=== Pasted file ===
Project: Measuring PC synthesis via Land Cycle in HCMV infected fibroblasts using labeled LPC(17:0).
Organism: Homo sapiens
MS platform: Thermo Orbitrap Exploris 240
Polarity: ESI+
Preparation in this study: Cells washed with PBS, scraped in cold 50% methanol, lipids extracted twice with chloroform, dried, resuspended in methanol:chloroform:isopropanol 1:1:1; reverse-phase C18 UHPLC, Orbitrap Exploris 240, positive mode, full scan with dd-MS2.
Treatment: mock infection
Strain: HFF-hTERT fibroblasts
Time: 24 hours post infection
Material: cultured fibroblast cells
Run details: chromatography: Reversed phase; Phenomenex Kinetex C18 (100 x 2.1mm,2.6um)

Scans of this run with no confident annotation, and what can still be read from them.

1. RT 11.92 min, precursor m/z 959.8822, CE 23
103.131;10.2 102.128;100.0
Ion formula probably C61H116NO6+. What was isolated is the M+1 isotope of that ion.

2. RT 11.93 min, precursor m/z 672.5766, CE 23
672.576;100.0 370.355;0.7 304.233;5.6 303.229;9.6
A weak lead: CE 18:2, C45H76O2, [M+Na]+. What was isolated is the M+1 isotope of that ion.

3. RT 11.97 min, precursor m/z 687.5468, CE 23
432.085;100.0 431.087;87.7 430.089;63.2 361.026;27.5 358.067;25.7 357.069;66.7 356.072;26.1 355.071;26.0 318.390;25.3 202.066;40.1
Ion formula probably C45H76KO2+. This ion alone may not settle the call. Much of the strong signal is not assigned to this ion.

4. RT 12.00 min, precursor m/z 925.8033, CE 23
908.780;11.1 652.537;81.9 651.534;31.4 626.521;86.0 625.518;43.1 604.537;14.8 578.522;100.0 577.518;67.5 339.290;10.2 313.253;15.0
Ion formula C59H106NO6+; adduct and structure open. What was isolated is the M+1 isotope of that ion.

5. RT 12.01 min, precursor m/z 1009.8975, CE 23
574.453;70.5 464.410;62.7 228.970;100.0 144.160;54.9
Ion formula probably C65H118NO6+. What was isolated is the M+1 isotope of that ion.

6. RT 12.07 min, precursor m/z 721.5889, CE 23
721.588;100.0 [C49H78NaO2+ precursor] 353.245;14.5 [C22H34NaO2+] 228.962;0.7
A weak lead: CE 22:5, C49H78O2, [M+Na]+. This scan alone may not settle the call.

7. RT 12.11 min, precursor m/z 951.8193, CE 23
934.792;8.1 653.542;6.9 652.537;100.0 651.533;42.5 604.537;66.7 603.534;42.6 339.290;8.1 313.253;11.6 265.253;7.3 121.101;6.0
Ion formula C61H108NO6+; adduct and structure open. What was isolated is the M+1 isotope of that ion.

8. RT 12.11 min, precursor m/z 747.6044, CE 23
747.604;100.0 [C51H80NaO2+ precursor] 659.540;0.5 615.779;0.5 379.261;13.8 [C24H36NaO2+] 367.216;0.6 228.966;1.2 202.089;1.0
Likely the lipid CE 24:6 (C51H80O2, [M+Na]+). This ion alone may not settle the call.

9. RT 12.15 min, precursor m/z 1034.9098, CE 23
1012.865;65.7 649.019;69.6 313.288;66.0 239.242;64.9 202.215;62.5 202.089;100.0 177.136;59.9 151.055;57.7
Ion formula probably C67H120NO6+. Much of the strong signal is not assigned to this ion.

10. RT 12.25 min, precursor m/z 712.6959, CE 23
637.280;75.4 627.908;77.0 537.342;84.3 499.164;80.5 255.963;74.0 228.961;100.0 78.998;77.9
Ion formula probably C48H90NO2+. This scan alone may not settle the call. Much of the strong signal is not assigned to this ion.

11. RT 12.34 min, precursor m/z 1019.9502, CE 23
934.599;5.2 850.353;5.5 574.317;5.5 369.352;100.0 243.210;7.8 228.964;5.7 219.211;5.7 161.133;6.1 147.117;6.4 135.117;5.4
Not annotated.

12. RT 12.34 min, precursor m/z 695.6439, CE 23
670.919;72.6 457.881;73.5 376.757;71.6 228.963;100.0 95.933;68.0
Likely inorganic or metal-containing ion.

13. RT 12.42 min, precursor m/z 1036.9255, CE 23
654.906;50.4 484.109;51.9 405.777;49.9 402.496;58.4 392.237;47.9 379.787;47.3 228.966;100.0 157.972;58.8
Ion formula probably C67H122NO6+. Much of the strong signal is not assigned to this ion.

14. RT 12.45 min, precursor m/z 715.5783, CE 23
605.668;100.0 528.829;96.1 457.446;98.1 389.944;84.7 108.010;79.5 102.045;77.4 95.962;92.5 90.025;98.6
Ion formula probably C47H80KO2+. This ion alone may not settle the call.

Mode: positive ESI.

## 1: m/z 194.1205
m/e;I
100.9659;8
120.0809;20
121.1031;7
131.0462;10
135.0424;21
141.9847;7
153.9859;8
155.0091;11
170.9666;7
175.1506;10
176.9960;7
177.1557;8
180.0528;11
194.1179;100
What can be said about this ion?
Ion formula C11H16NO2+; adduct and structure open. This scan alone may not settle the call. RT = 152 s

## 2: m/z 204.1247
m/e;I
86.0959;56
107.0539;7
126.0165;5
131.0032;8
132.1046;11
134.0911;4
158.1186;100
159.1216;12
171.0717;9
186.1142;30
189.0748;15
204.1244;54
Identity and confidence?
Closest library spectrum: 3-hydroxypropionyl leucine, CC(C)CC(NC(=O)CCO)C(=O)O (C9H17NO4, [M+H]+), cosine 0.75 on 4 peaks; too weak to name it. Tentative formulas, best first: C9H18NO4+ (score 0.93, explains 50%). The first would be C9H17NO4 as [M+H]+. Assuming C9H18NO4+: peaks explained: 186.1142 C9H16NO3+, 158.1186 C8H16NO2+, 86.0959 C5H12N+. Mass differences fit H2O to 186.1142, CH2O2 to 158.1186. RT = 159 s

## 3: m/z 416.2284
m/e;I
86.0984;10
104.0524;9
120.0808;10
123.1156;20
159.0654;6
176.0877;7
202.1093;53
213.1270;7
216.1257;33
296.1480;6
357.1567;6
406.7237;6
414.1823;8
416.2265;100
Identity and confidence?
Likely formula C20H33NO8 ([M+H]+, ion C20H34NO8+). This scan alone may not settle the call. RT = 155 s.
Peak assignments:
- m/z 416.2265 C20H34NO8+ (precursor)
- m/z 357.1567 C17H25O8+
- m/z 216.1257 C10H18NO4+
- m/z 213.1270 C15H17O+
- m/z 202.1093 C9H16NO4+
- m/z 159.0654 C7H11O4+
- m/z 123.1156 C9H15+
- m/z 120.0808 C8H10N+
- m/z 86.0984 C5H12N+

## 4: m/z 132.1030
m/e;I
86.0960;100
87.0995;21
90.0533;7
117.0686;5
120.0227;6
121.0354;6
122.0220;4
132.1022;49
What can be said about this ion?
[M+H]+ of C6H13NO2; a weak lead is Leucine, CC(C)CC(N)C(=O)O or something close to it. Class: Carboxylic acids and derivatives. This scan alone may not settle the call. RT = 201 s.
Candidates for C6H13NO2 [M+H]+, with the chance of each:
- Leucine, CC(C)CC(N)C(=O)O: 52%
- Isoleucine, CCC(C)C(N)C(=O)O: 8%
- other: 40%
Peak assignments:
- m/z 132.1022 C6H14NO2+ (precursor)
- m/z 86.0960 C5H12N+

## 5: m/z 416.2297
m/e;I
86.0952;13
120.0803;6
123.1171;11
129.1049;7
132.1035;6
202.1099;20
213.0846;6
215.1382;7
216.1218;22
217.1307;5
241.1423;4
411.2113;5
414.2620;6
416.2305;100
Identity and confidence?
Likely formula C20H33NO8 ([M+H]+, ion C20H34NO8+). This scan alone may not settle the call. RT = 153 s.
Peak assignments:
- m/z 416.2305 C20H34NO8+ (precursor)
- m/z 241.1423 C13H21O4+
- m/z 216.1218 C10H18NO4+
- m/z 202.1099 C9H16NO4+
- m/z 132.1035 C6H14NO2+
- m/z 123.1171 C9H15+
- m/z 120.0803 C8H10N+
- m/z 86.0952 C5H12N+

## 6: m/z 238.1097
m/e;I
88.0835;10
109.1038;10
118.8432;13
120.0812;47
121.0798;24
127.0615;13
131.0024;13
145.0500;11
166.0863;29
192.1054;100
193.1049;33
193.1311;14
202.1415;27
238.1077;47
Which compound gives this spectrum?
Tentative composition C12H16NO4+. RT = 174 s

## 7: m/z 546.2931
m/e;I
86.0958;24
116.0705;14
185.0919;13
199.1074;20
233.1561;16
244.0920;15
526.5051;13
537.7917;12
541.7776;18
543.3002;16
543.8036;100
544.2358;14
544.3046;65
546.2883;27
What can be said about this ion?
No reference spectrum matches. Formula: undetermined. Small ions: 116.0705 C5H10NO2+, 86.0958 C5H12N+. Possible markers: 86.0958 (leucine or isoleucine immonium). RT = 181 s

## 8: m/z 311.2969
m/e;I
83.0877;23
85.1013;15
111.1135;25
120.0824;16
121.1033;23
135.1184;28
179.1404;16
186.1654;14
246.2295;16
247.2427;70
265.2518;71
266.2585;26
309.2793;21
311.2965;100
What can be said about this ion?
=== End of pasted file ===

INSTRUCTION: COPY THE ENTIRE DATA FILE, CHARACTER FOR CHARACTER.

Project: Measuring PC synthesis via Land Cycle in HCMV infected fibroblasts using labeled LPC(17:0).
Organism: Homo sapiens
MS platform: Thermo Orbitrap Exploris 240
Polarity: ESI+
Preparation in this study: Cells washed with PBS, scraped in cold 50% methanol, lipids extracted twice with chloroform, dried, resuspended in methanol:chloroform:isopropanol 1:1:1; reverse-phase C18 UHPLC, Orbitrap Exploris 240, positive mode, full scan with dd-MS2.
Treatment: mock infection
Strain: HFF-hTERT fibroblasts
Time: 24 hours post infection
Material: cultured fibroblast cells
Run details: chromatography: Reversed phase; Phenomenex Kinetex C18 (100 x 2.1mm,2.6um)

Scans of this run with no confident annotation, and what can still be read from them.

1. RT 11.92 min, precursor m/z 959.8822, CE 23
103.131;10.2 102.128;100.0
Ion formula probably C61H116NO6+. What was isolated is the M+1 isotope of that ion.

2. RT 11.93 min, precursor m/z 672.5766, CE 23
672.576;100.0 370.355;0.7 304.233;5.6 303.229;9.6
A weak lead: CE 18:2, C45H76O2, [M+Na]+. What was isolated is the M+1 isotope of that ion.

3. RT 11.97 min, precursor m/z 687.5468, CE 23
432.085;100.0 431.087;87.7 430.089;63.2 361.026;27.5 358.067;25.7 357.069;66.7 356.072;26.1 355.071;26.0 318.390;25.3 202.066;40.1
Ion formula probably C45H76KO2+. This ion alone may not settle the call. Much of the strong signal is not assigned to this ion.

4. RT 12.00 min, precursor m/z 925.8033, CE 23
908.780;11.1 652.537;81.9 651.534;31.4 626.521;86.0 625.518;43.1 604.537;14.8 578.522;100.0 577.518;67.5 339.290;10.2 313.253;15.0
Ion formula C59H106NO6+; adduct and structure open. What was isolated is the M+1 isotope of that ion.

5. RT 12.01 min, precursor m/z 1009.8975, CE 23
574.453;70.5 464.410;62.7 228.970;100.0 144.160;54.9
Ion formula probably C65H118NO6+. What was isolated is the M+1 isotope of that ion.

6. RT 12.07 min, precursor m/z 721.5889, CE 23
721.588;100.0 [C49H78NaO2+ precursor] 353.245;14.5 [C22H34NaO2+] 228.962;0.7
A weak lead: CE 22:5, C49H78O2, [M+Na]+. This scan alone may not settle the call.

7. RT 12.11 min, precursor m/z 951.8193, CE 23
934.792;8.1 653.542;6.9 652.537;100.0 651.533;42.5 604.537;66.7 603.534;42.6 339.290;8.1 313.253;11.6 265.253;7.3 121.101;6.0
Ion formula C61H108NO6+; adduct and structure open. What was isolated is the M+1 isotope of that ion.

8. RT 12.11 min, precursor m/z 747.6044, CE 23
747.604;100.0 [C51H80NaO2+ precursor] 659.540;0.5 615.779;0.5 379.261;13.8 [C24H36NaO2+] 367.216;0.6 228.966;1.2 202.089;1.0
Likely the lipid CE 24:6 (C51H80O2, [M+Na]+). This ion alone may not settle the call.

9. RT 12.15 min, precursor m/z 1034.9098, CE 23
1012.865;65.7 649.019;69.6 313.288;66.0 239.242;64.9 202.215;62.5 202.089;100.0 177.136;59.9 151.055;57.7
Ion formula probably C67H120NO6+. Much of the strong signal is not assigned to this ion.

10. RT 12.25 min, precursor m/z 712.6959, CE 23
637.280;75.4 627.908;77.0 537.342;84.3 499.164;80.5 255.963;74.0 228.961;100.0 78.998;77.9
Ion formula probably C48H90NO2+. This scan alone may not settle the call. Much of the strong signal is not assigned to this ion.

11. RT 12.34 min, precursor m/z 1019.9502, CE 23
934.599;5.2 850.353;5.5 574.317;5.5 369.352;100.0 243.210;7.8 228.964;5.7 219.211;5.7 161.133;6.1 147.117;6.4 135.117;5.4
Not annotated.

12. RT 12.34 min, precursor m/z 695.6439, CE 23
670.919;72.6 457.881;73.5 376.757;71.6 228.963;100.0 95.933;68.0
Likely inorganic or metal-containing ion.

13. RT 12.42 min, precursor m/z 1036.9255, CE 23
654.906;50.4 484.109;51.9 405.777;49.9 402.496;58.4 392.237;47.9 379.787;47.3 228.966;100.0 157.972;58.8
Ion formula probably C67H122NO6+. Much of the strong signal is not assigned to this ion.

14. RT 12.45 min, precursor m/z 715.5783, CE 23
605.668;100.0 528.829;96.1 457.446;98.1 389.944;84.7 108.010;79.5 102.045;77.4 95.962;92.5 90.025;98.6
Ion formula probably C47H80KO2+. This ion alone may not settle the call.

Mode: positive ESI.

## 1: m/z 194.1205
m/e;I
100.9659;8
120.0809;20
121.1031;7
131.0462;10
135.0424;21
141.9847;7
153.9859;8
155.0091;11
170.9666;7
175.1506;10
176.9960;7
177.1557;8
180.0528;11
194.1179;100
What can be said about this ion?
Ion formula C11H16NO2+; adduct and structure open. This scan alone may not settle the call. RT = 152 s

## 2: m/z 204.1247
m/e;I
86.0959;56
107.0539;7
126.0165;5
131.0032;8
132.1046;11
134.0911;4
158.1186;100
159.1216;12
171.0717;9
186.1142;30
189.0748;15
204.1244;54
Identity and confidence?
Closest library spectrum: 3-hydroxypropionyl leucine, CC(C)CC(NC(=O)CCO)C(=O)O (C9H17NO4, [M+H]+), cosine 0.75 on 4 peaks; too weak to name it. Tentative formulas, best first: C9H18NO4+ (score 0.93, explains 50%). The first would be C9H17NO4 as [M+H]+. Assuming C9H18NO4+: peaks explained: 186.1142 C9H16NO3+, 158.1186 C8H16NO2+, 86.0959 C5H12N+. Mass differences fit H2O to 186.1142, CH2O2 to 158.1186. RT = 159 s

## 3: m/z 416.2284
m/e;I
86.0984;10
104.0524;9
120.0808;10
123.1156;20
159.0654;6
176.0877;7
202.1093;53
213.1270;7
216.1257;33
296.1480;6
357.1567;6
406.7237;6
414.1823;8
416.2265;100
Identity and confidence?
Likely formula C20H33NO8 ([M+H]+, ion C20H34NO8+). This scan alone may not settle the call. RT = 155 s.
Peak assignments:
- m/z 416.2265 C20H34NO8+ (precursor)
- m/z 357.1567 C17H25O8+
- m/z 216.1257 C10H18NO4+
- m/z 213.1270 C15H17O+
- m/z 202.1093 C9H16NO4+
- m/z 159.0654 C7H11O4+
- m/z 123.1156 C9H15+
- m/z 120.0808 C8H10N+
- m/z 86.0984 C5H12N+

## 4: m/z 132.1030
m/e;I
86.0960;100
87.0995;21
90.0533;7
117.0686;5
120.0227;6
121.0354;6
122.0220;4
132.1022;49
What can be said about this ion?
[M+H]+ of C6H13NO2; a weak lead is Leucine, CC(C)CC(N)C(=O)O or something close to it. Class: Carboxylic acids and derivatives. This scan alone may not settle the call. RT = 201 s.
Candidates for C6H13NO2 [M+H]+, with the chance of each:
- Leucine, CC(C)CC(N)C(=O)O: 52%
- Isoleucine, CCC(C)C(N)C(=O)O: 8%
- other: 40%
Peak assignments:
- m/z 132.1022 C6H14NO2+ (precursor)
- m/z 86.0960 C5H12N+

## 5: m/z 416.2297
m/e;I
86.0952;13
120.0803;6
123.1171;11
129.1049;7
132.1035;6
202.1099;20
213.0846;6
215.1382;7
216.1218;22
217.1307;5
241.1423;4
411.2113;5
414.2620;6
416.2305;100
Identity and confidence?
Likely formula C20H33NO8 ([M+H]+, ion C20H34NO8+). This scan alone may not settle the call. RT = 153 s.
Peak assignments:
- m/z 416.2305 C20H34NO8+ (precursor)
- m/z 241.1423 C13H21O4+
- m/z 216.1218 C10H18NO4+
- m/z 202.1099 C9H16NO4+
- m/z 132.1035 C6H14NO2+
- m/z 123.1171 C9H15+
- m/z 120.0803 C8H10N+
- m/z 86.0952 C5H12N+

## 6: m/z 238.1097
m/e;I
88.0835;10
109.1038;10
118.8432;13
120.0812;47
121.0798;24
127.0615;13
131.0024;13
145.0500;11
166.0863;29
192.1054;100
193.1049;33
193.1311;14
202.1415;27
238.1077;47
Which compound gives this spectrum?
Tentative composition C12H16NO4+. RT = 174 s

## 7: m/z 546.2931
m/e;I
86.0958;24
116.0705;14
185.0919;13
199.1074;20
233.1561;16
244.0920;15
526.5051;13
537.7917;12
541.7776;18
543.3002;16
543.8036;100
544.2358;14
544.3046;65
546.2883;27
What can be said about this ion?
No reference spectrum matches. Formula: undetermined. Small ions: 116.0705 C5H10NO2+, 86.0958 C5H12N+. Possible markers: 86.0958 (leucine or isoleucine immonium). RT = 181 s

## 8: m/z 311.2969
m/e;I
83.0877;23
85.1013;15
111.1135;25
120.0824;16
121.1033;23
135.1184;28
179.1404;16
186.1654;14
246.2295;16
247.2427;70
265.2518;71
266.2585;26
309.2793;21
311.2965;100
What can be said about this ion?